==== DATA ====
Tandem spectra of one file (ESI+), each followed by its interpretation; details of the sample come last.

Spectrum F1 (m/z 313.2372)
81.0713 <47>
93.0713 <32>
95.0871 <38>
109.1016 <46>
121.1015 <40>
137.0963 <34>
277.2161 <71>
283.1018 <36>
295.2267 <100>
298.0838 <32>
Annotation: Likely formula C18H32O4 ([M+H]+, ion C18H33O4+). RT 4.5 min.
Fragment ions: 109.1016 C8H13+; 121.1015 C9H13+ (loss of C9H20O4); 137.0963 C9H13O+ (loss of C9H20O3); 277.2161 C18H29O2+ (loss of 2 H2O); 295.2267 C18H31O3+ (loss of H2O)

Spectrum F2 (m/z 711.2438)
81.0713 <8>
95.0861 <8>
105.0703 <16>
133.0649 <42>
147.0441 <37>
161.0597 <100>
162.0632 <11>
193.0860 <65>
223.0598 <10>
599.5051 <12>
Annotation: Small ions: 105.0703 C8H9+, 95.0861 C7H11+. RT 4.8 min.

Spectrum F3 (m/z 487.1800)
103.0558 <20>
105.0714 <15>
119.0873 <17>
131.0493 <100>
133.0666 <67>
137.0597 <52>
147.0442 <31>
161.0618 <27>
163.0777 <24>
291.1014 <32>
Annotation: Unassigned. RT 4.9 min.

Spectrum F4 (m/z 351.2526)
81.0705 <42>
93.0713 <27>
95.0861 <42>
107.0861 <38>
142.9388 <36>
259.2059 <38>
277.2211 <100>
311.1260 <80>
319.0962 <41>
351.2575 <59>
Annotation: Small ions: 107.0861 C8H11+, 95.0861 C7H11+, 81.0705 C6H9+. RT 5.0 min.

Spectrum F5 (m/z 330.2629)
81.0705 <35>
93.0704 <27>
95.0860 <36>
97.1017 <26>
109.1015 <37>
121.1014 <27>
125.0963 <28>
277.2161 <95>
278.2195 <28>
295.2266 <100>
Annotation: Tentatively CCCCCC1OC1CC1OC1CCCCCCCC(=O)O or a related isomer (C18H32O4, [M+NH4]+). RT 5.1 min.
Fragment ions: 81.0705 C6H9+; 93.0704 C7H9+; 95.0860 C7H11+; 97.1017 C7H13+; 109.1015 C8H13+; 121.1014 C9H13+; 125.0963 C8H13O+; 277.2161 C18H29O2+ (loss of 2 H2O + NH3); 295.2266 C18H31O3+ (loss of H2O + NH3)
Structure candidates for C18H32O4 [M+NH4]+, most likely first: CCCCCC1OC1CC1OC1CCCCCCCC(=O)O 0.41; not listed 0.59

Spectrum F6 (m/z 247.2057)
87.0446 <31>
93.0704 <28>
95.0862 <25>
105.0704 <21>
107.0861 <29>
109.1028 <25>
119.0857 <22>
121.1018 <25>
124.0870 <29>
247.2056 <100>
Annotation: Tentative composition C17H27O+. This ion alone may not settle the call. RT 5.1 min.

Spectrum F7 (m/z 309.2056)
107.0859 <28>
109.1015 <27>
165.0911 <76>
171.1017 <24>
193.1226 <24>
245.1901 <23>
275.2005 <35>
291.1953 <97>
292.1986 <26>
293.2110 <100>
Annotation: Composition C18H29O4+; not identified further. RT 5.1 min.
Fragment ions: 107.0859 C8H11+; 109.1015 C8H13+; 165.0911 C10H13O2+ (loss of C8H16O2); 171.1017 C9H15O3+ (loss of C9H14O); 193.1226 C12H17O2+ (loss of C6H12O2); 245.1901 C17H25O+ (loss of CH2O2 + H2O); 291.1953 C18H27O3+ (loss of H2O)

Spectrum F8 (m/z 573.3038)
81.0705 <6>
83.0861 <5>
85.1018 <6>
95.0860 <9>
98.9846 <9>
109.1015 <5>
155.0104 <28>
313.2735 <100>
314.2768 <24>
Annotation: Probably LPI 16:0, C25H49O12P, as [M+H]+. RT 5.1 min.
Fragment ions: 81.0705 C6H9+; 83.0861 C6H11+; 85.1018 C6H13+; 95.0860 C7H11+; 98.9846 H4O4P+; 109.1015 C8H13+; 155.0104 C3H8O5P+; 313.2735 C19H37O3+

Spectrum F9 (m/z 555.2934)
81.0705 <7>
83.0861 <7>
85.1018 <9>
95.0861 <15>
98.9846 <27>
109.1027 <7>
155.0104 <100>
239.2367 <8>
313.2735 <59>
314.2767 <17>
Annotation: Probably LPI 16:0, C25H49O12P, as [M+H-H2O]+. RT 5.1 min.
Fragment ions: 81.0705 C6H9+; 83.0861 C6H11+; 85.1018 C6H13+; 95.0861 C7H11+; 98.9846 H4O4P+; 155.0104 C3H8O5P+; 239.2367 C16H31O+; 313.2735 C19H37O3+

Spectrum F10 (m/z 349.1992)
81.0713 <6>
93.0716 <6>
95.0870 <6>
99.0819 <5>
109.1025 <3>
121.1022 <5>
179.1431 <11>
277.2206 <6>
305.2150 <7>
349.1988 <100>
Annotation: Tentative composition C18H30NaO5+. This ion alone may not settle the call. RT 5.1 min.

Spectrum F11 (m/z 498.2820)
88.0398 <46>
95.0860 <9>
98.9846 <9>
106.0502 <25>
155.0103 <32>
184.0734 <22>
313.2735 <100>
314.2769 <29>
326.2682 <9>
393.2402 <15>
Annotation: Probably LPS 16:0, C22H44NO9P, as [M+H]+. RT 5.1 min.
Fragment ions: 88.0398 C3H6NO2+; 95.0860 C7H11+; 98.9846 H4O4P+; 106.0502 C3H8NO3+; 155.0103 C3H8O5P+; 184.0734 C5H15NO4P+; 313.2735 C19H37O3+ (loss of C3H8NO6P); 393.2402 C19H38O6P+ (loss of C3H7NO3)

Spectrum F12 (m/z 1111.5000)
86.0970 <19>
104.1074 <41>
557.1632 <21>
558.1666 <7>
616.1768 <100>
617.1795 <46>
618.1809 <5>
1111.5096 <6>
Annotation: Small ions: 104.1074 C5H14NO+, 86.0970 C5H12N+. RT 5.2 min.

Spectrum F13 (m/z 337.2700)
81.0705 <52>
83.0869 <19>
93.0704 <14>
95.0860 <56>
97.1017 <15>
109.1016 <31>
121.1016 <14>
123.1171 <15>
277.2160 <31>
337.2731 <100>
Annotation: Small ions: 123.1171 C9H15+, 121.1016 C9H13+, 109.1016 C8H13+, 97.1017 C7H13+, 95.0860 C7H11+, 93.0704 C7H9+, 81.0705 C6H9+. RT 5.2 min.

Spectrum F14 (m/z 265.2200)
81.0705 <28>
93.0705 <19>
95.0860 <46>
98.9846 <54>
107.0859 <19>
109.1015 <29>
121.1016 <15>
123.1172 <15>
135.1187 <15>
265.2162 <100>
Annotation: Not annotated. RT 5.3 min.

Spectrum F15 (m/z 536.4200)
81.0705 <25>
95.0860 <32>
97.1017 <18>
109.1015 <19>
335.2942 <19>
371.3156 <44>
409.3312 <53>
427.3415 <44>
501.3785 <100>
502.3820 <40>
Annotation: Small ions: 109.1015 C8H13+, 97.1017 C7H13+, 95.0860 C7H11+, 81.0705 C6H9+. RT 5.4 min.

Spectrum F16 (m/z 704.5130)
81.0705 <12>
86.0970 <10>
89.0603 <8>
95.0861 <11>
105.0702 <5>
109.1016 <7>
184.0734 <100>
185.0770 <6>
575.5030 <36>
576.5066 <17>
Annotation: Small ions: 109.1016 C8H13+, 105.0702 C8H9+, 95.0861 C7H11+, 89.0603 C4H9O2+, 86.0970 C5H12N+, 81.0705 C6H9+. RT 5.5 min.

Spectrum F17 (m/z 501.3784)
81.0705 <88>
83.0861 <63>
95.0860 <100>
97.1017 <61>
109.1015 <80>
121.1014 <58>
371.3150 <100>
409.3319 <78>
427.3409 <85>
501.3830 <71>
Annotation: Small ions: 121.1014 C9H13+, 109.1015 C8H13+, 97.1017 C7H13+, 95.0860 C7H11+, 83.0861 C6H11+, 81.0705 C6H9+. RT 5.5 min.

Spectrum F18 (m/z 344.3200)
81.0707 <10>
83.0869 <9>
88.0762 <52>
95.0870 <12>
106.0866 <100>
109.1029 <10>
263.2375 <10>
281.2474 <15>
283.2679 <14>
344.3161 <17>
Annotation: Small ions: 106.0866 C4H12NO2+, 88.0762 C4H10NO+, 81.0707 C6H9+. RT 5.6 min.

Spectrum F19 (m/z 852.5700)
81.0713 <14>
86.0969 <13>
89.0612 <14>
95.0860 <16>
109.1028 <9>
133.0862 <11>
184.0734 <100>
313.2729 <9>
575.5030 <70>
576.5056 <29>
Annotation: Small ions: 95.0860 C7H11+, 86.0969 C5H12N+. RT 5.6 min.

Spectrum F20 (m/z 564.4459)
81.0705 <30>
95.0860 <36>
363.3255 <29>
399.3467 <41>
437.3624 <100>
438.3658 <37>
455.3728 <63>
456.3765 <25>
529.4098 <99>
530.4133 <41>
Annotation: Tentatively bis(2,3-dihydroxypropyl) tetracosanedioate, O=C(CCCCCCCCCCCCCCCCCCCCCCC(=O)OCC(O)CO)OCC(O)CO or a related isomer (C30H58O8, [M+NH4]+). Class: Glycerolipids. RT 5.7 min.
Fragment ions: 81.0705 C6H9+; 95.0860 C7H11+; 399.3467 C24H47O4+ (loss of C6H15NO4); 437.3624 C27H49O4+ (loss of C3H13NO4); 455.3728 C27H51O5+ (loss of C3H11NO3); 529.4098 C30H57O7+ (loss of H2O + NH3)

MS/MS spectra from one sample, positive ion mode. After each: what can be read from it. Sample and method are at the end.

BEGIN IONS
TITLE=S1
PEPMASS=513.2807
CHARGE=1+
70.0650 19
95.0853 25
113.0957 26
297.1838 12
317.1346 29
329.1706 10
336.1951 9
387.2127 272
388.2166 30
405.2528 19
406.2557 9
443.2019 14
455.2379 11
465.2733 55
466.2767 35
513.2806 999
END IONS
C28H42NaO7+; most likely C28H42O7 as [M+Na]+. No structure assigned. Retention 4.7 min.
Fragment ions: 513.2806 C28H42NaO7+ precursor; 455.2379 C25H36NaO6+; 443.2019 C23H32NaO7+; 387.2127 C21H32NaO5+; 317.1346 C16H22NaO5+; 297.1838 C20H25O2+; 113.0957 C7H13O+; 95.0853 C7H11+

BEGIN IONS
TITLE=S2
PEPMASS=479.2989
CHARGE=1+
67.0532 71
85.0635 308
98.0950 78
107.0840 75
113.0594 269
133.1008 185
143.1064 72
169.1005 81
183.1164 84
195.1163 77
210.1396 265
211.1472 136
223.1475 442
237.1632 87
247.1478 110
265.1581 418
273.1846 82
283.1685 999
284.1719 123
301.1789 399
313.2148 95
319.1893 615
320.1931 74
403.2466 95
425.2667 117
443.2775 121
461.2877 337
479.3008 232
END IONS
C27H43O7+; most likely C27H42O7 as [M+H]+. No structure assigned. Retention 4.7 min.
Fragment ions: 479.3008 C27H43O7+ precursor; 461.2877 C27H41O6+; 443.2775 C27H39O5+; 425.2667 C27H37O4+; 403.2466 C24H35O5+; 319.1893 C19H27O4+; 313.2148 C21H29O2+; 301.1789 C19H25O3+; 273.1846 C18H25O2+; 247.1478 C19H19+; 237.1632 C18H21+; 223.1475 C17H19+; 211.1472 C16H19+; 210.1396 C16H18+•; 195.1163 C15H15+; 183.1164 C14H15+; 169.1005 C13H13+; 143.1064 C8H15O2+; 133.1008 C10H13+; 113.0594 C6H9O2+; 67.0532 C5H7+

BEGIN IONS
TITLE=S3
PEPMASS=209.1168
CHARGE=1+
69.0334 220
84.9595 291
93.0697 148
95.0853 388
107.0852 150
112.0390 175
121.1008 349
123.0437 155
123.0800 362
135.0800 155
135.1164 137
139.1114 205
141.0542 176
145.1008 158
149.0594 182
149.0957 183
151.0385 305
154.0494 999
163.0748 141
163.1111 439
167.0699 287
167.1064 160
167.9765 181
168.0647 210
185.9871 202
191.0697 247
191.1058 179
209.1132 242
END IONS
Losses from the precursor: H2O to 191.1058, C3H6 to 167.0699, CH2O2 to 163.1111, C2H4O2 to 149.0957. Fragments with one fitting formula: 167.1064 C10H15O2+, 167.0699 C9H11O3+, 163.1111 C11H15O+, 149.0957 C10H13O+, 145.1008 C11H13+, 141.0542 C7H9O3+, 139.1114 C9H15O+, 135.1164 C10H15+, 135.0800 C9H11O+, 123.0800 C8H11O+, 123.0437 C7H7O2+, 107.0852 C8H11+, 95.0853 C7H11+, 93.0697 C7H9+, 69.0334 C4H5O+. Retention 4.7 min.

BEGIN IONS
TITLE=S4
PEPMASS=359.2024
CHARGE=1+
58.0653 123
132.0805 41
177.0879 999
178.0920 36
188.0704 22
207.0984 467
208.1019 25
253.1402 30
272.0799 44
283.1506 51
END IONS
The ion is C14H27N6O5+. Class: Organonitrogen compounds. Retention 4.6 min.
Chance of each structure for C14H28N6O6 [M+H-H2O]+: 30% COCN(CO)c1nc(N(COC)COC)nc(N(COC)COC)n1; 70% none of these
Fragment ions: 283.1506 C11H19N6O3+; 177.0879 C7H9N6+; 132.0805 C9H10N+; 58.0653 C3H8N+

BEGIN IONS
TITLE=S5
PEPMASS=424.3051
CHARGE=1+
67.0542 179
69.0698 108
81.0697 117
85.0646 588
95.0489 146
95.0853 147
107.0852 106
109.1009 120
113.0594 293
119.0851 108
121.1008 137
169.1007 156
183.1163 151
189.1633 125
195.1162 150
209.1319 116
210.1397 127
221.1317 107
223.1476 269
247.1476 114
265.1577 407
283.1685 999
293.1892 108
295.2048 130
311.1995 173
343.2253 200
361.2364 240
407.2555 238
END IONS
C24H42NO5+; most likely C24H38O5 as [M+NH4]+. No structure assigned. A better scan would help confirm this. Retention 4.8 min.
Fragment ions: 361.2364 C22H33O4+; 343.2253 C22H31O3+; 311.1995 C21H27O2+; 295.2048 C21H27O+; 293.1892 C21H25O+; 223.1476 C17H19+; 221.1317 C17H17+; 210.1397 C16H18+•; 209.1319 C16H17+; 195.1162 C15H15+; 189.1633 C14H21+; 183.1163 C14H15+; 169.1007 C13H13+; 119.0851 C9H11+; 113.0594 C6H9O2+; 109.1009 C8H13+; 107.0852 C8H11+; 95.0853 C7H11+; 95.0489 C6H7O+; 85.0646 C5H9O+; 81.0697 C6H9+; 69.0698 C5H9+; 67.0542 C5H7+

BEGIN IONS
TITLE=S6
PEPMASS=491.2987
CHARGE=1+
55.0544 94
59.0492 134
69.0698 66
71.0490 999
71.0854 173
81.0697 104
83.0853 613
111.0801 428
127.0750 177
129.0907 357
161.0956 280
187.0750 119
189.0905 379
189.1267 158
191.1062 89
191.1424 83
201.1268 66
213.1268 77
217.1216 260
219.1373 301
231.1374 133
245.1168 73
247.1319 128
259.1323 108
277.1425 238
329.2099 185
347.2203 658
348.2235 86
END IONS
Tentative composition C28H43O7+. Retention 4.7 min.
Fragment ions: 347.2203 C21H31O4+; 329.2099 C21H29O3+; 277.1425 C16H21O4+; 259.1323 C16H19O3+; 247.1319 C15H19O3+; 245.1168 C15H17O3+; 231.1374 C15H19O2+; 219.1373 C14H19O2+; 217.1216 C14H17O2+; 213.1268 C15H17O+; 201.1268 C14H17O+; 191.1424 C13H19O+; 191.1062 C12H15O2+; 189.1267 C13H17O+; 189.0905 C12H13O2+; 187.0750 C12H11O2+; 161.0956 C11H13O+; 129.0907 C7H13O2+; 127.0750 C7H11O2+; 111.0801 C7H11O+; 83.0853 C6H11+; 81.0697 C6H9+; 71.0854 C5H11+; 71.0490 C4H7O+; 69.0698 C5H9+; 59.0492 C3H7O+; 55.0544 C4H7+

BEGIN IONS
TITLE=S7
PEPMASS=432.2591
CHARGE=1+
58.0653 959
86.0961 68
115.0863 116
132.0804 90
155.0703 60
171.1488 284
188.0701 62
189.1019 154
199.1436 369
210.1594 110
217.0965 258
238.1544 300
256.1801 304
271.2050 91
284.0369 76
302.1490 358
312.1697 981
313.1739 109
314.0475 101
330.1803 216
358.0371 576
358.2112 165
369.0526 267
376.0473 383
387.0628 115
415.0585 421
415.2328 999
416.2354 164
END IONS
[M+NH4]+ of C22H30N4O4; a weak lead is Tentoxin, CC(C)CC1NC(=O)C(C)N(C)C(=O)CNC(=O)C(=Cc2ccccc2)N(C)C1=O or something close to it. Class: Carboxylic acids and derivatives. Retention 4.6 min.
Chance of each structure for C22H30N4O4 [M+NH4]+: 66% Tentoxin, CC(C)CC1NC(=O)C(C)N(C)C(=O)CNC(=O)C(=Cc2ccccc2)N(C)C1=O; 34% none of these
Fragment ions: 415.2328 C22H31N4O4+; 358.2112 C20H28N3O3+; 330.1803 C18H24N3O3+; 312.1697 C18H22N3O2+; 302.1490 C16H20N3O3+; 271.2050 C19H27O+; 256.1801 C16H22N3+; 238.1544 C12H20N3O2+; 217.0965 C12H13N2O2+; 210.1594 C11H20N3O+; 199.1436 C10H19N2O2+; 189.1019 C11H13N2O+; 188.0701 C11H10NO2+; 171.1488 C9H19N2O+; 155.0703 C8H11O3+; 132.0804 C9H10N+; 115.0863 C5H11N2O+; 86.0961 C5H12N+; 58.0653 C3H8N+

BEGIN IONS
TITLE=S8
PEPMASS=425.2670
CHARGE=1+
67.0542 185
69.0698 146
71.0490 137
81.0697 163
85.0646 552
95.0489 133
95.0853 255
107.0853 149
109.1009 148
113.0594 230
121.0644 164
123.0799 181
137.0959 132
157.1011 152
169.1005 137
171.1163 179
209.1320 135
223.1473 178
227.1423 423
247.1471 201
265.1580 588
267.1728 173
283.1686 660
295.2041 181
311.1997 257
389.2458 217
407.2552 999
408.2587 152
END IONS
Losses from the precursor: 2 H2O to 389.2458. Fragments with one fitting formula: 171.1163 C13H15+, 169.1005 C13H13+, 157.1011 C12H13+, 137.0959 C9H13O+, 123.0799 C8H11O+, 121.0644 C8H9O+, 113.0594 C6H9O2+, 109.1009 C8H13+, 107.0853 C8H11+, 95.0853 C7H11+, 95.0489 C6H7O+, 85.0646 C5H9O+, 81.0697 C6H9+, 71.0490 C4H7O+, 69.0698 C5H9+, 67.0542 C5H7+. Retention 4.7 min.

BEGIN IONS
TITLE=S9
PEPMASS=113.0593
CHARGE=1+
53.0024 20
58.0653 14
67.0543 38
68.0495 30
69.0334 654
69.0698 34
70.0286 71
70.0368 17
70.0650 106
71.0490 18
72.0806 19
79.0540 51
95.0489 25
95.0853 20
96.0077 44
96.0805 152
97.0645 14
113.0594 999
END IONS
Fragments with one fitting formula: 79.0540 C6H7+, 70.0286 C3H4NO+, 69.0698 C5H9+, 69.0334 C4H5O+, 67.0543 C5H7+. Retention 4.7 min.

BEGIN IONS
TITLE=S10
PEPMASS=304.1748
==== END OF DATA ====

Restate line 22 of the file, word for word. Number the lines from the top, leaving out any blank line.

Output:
162.0632 <11>